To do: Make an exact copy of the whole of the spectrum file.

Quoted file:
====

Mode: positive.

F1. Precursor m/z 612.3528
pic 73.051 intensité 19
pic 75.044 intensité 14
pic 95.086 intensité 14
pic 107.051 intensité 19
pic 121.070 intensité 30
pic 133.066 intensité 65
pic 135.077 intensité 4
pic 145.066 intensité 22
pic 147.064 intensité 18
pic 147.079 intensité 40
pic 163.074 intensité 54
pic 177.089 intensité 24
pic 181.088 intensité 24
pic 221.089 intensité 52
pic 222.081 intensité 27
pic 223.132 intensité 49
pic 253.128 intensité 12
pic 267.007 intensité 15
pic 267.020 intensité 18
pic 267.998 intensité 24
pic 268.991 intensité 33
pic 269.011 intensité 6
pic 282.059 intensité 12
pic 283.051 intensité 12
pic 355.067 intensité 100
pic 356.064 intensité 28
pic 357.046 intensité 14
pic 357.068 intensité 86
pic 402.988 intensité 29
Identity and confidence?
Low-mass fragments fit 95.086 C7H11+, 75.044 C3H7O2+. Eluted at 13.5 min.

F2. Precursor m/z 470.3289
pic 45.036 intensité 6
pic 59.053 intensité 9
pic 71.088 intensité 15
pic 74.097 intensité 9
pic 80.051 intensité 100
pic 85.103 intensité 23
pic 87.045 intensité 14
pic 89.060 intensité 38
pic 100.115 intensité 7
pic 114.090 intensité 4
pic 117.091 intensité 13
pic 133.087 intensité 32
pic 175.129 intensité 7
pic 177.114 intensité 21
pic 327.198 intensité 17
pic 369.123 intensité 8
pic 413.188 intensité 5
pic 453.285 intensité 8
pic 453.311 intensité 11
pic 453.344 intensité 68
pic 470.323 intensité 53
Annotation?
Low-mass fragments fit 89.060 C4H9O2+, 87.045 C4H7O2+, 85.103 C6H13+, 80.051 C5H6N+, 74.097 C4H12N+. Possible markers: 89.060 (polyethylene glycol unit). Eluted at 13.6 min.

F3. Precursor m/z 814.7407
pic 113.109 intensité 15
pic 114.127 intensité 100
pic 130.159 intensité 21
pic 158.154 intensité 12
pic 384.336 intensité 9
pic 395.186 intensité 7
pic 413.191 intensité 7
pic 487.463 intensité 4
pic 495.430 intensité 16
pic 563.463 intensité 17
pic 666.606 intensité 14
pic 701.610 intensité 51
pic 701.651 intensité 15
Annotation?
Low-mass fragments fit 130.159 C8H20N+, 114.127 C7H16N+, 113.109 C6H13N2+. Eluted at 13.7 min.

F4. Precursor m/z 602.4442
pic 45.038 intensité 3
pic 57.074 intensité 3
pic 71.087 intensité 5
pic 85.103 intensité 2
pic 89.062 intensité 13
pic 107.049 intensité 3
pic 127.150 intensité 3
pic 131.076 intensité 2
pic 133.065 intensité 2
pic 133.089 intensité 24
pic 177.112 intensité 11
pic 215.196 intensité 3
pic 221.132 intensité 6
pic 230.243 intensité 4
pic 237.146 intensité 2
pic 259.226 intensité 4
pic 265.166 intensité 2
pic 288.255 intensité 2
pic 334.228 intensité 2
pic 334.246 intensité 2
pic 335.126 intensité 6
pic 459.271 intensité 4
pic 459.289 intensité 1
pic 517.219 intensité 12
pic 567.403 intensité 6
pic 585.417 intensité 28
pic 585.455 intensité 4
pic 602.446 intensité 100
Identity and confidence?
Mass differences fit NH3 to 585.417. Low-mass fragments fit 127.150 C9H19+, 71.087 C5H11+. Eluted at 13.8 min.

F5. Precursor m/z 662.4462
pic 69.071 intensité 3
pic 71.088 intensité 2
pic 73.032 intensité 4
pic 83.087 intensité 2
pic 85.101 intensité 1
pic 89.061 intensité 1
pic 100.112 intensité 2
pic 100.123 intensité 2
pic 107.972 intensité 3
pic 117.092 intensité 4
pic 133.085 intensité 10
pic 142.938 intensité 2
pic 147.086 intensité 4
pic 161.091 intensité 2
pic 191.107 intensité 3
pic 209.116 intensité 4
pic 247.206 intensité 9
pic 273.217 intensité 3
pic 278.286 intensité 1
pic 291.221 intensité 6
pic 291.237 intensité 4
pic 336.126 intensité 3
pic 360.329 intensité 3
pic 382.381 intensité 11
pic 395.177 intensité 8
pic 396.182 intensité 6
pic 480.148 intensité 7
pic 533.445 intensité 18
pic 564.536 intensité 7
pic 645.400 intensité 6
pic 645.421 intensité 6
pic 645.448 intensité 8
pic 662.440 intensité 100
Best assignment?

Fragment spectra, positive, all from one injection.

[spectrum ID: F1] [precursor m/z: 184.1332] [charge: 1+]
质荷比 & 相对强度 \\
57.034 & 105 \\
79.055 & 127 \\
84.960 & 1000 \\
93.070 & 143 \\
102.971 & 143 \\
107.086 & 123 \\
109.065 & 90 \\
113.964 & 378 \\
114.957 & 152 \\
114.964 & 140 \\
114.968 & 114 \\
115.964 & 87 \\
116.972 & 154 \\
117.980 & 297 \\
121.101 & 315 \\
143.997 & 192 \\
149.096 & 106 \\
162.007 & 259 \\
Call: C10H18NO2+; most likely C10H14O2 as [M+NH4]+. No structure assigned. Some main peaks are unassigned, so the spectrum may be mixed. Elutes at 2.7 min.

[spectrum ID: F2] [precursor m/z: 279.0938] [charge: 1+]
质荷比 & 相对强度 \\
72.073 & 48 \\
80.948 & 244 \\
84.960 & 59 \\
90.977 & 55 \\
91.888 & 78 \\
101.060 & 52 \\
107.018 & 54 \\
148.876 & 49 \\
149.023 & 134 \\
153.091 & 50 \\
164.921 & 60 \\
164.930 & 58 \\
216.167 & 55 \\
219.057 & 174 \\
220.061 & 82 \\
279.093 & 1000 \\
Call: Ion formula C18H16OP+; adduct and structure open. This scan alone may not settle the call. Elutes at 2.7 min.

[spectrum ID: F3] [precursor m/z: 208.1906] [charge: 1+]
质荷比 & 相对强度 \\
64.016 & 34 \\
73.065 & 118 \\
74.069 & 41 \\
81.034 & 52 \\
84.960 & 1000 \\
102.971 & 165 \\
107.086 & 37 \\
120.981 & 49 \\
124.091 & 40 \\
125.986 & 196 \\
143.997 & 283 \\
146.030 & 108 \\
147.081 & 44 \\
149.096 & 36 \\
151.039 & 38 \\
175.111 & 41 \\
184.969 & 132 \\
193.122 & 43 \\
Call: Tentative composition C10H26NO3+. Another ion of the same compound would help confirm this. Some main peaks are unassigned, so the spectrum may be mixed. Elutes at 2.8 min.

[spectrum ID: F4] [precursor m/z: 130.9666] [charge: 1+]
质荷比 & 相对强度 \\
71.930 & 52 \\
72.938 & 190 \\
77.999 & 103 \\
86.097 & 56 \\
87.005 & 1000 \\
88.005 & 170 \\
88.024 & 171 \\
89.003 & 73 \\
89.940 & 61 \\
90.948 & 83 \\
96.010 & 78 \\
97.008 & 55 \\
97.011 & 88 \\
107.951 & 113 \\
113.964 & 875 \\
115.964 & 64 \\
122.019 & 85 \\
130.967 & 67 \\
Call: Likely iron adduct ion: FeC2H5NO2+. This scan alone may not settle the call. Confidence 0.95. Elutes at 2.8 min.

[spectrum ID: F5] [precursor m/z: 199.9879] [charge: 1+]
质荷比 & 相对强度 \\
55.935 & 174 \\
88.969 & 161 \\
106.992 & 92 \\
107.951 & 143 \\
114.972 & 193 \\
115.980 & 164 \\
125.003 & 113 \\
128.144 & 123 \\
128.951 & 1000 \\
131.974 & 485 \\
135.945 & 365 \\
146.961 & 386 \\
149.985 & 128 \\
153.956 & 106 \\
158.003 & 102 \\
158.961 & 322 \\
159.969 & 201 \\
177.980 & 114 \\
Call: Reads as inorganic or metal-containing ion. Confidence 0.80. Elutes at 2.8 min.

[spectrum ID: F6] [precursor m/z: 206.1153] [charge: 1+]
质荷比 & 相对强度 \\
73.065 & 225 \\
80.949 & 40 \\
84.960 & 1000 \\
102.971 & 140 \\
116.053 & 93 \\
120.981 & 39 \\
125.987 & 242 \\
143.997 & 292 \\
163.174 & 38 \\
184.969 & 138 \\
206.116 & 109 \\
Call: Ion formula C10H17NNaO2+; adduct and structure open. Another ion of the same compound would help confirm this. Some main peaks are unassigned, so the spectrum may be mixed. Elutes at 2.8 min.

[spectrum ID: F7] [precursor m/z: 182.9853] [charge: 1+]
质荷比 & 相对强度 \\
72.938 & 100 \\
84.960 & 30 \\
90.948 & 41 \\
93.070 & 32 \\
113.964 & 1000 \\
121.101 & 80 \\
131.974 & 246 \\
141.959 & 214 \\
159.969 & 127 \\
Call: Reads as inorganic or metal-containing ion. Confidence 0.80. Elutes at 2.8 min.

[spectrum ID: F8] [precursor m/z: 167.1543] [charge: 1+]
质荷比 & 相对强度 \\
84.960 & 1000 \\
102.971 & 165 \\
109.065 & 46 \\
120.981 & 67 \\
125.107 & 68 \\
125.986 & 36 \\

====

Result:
Mode: positive.

F1. Precursor m/z 612.3528
pic 73.051 intensité 19
pic 75.044 intensité 14
pic 95.086 intensité 14
pic 107.051 intensité 19
pic 121.070 intensité 30
pic 133.066 intensité 65
pic 135.077 intensité 4
pic 145.066 intensité 22
pic 147.064 intensité 18
pic 147.079 intensité 40
pic 163.074 intensité 54
pic 177.089 intensité 24
pic 181.088 intensité 24
pic 221.089 intensité 52
pic 222.081 intensité 27
pic 223.132 intensité 49
pic 253.128 intensité 12
pic 267.007 intensité 15
pic 267.020 intensité 18
pic 267.998 intensité 24
pic 268.991 intensité 33
pic 269.011 intensité 6
pic 282.059 intensité 12
pic 283.051 intensité 12
pic 355.067 intensité 100
pic 356.064 intensité 28
pic 357.046 intensité 14
pic 357.068 intensité 86
pic 402.988 intensité 29
Identity and confidence?
Low-mass fragments fit 95.086 C7H11+, 75.044 C3H7O2+. Eluted at 13.5 min.

F2. Precursor m/z 470.3289
pic 45.036 intensité 6
pic 59.053 intensité 9
pic 71.088 intensité 15
pic 74.097 intensité 9
pic 80.051 intensité 100
pic 85.103 intensité 23
pic 87.045 intensité 14
pic 89.060 intensité 38
pic 100.115 intensité 7
pic 114.090 intensité 4
pic 117.091 intensité 13
pic 133.087 intensité 32
pic 175.129 intensité 7
pic 177.114 intensité 21
pic 327.198 intensité 17
pic 369.123 intensité 8
pic 413.188 intensité 5
pic 453.285 intensité 8
pic 453.311 intensité 11
pic 453.344 intensité 68
pic 470.323 intensité 53
Annotation?
Low-mass fragments fit 89.060 C4H9O2+, 87.045 C4H7O2+, 85.103 C6H13+, 80.051 C5H6N+, 74.097 C4H12N+. Possible markers: 89.060 (polyethylene glycol unit). Eluted at 13.6 min.

F3. Precursor m/z 814.7407
pic 113.109 intensité 15
pic 114.127 intensité 100
pic 130.159 intensité 21
pic 158.154 intensité 12
pic 384.336 intensité 9
pic 395.186 intensité 7
pic 413.191 intensité 7
pic 487.463 intensité 4
pic 495.430 intensité 16
pic 563.463 intensité 17
pic 666.606 intensité 14
pic 701.610 intensité 51
pic 701.651 intensité 15
Annotation?
Low-mass fragments fit 130.159 C8H20N+, 114.127 C7H16N+, 113.109 C6H13N2+. Eluted at 13.7 min.

F4. Precursor m/z 602.4442
pic 45.038 intensité 3
pic 57.074 intensité 3
pic 71.087 intensité 5
pic 85.103 intensité 2
pic 89.062 intensité 13
pic 107.049 intensité 3
pic 127.150 intensité 3
pic 131.076 intensité 2
pic 133.065 intensité 2
pic 133.089 intensité 24
pic 177.112 intensité 11
pic 215.196 intensité 3
pic 221.132 intensité 6
pic 230.243 intensité 4
pic 237.146 intensité 2
pic 259.226 intensité 4
pic 265.166 intensité 2
pic 288.255 intensité 2
pic 334.228 intensité 2
pic 334.246 intensité 2
pic 335.126 intensité 6
pic 459.271 intensité 4
pic 459.289 intensité 1
pic 517.219 intensité 12
pic 567.403 intensité 6
pic 585.417 intensité 28
pic 585.455 intensité 4
pic 602.446 intensité 100
Identity and confidence?
Mass differences fit NH3 to 585.417. Low-mass fragments fit 127.150 C9H19+, 71.087 C5H11+. Eluted at 13.8 min.

F5. Precursor m/z 662.4462
pic 69.071 intensité 3
pic 71.088 intensité 2
pic 73.032 intensité 4
pic 83.087 intensité 2
pic 85.101 intensité 1
pic 89.061 intensité 1
pic 100.112 intensité 2
pic 100.123 intensité 2
pic 107.972 intensité 3
pic 117.092 intensité 4
pic 133.085 intensité 10
pic 142.938 intensité 2
pic 147.086 intensité 4
pic 161.091 intensité 2
pic 191.107 intensité 3
pic 209.116 intensité 4
pic 247.206 intensité 9
pic 273.217 intensité 3
pic 278.286 intensité 1
pic 291.221 intensité 6
pic 291.237 intensité 4
pic 336.126 intensité 3
pic 360.329 intensité 3
pic 382.381 intensité 11
pic 395.177 intensité 8
pic 396.182 intensité 6
pic 480.148 intensité 7
pic 533.445 intensité 18
pic 564.536 intensité 7
pic 645.400 intensité 6
pic 645.421 intensité 6
pic 645.448 intensité 8
pic 662.440 intensité 100
Best assignment?

Fragment spectra, positive, all from one injection.

[spectrum ID: F1] [precursor m/z: 184.1332] [charge: 1+]
质荷比 & 相对强度 \\
57.034 & 105 \\
79.055 & 127 \\
84.960 & 1000 \\
93.070 & 143 \\
102.971 & 143 \\
107.086 & 123 \\
109.065 & 90 \\
113.964 & 378 \\
114.957 & 152 \\
114.964 & 140 \\
114.968 & 114 \\
115.964 & 87 \\
116.972 & 154 \\
117.980 & 297 \\
121.101 & 315 \\
143.997 & 192 \\
149.096 & 106 \\
162.007 & 259 \\
Call: C10H18NO2+; most likely C10H14O2 as [M+NH4]+. No structure assigned. Some main peaks are unassigned, so the spectrum may be mixed. Elutes at 2.7 min.

[spectrum ID: F2] [precursor m/z: 279.0938] [charge: 1+]
质荷比 & 相对强度 \\
72.073 & 48 \\
80.948 & 244 \\
84.960 & 59 \\
90.977 & 55 \\
91.888 & 78 \\
101.060 & 52 \\
107.018 & 54 \\
148.876 & 49 \\
149.023 & 134 \\
153.091 & 50 \\
164.921 & 60 \\
164.930 & 58 \\
216.167 & 55 \\
219.057 & 174 \\
220.061 & 82 \\
279.093 & 1000 \\
Call: Ion formula C18H16OP+; adduct and structure open. This scan alone may not settle the call. Elutes at 2.7 min.

[spectrum ID: F3] [precursor m/z: 208.1906] [charge: 1+]
质荷比 & 相对强度 \\
64.016 & 34 \\
73.065 & 118 \\
74.069 & 41 \\
81.034 & 52 \\
84.960 & 1000 \\
102.971 & 165 \\
107.086 & 37 \\
120.981 & 49 \\
124.091 & 40 \\
125.986 & 196 \\
143.997 & 283 \\
146.030 & 108 \\
147.081 & 44 \\
149.096 & 36 \\
151.039 & 38 \\
175.111 & 41 \\
184.969 & 132 \\
193.122 & 43 \\
Call: Tentative composition C10H26NO3+. Another ion of the same compound would help confirm this. Some main peaks are unassigned, so the spectrum may be mixed. Elutes at 2.8 min.

[spectrum ID: F4] [precursor m/z: 130.9666] [charge: 1+]
质荷比 & 相对强度 \\
71.930 & 52 \\
72.938 & 190 \\
77.999 & 103 \\
86.097 & 56 \\
87.005 & 1000 \\
88.005 & 170 \\
88.024 & 171 \\
89.003 & 73 \\
89.940 & 61 \\
90.948 & 83 \\
96.010 & 78 \\
97.008 & 55 \\
97.011 & 88 \\
107.951 & 113 \\
113.964 & 875 \\
115.964 & 64 \\
122.019 & 85 \\
130.967 & 67 \\
Call: Likely iron adduct ion: FeC2H5NO2+. This scan alone may not settle the call. Confidence 0.95. Elutes at 2.8 min.

[spectrum ID: F5] [precursor m/z: 199.9879] [charge: 1+]
质荷比 & 相对强度 \\
55.935 & 174 \\
88.969 & 161 \\
106.992 & 92 \\
107.951 & 143 \\
114.972 & 193 \\
115.980 & 164 \\
125.003 & 113 \\
128.144 & 123 \\
128.951 & 1000 \\
131.974 & 485 \\
135.945 & 365 \\
146.961 & 386 \\
149.985 & 128 \\
153.956 & 106 \\
158.003 & 102 \\
158.961 & 322 \\
159.969 & 201 \\
177.980 & 114 \\
Call: Reads as inorganic or metal-containing ion. Confidence 0.80. Elutes at 2.8 min.

[spectrum ID: F6] [precursor m/z: 206.1153] [charge: 1+]
质荷比 & 相对强度 \\
73.065 & 225 \\
80.949 & 40 \\
84.960 & 1000 \\
102.971 & 140 \\
116.053 & 93 \\
120.981 & 39 \\
125.987 & 242 \\
143.997 & 292 \\
163.174 & 38 \\
184.969 & 138 \\
206.116 & 109 \\
Call: Ion formula C10H17NNaO2+; adduct and structure open. Another ion of the same compound would help confirm this. Some main peaks are unassigned, so the spectrum may be mixed. Elutes at 2.8 min.

[spectrum ID: F7] [precursor m/z: 182.9853] [charge: 1+]
质荷比 & 相对强度 \\
72.938 & 100 \\
84.960 & 30 \\
90.948 & 41 \\
93.070 & 32 \\
113.964 & 1000 \\
121.101 & 80 \\
131.974 & 246 \\
141.959 & 214 \\
159.969 & 127 \\
Call: Reads as inorganic or metal-containing ion. Confidence 0.80. Elutes at 2.8 min.

[spectrum ID: F8] [precursor m/z: 167.1543] [charge: 1+]
质荷比 & 相对强度 \\
84.960 & 1000 \\
102.971 & 165 \\
109.065 & 46 \\
120.981 & 67 \\
125.107 & 68 \\
125.986 & 36 \\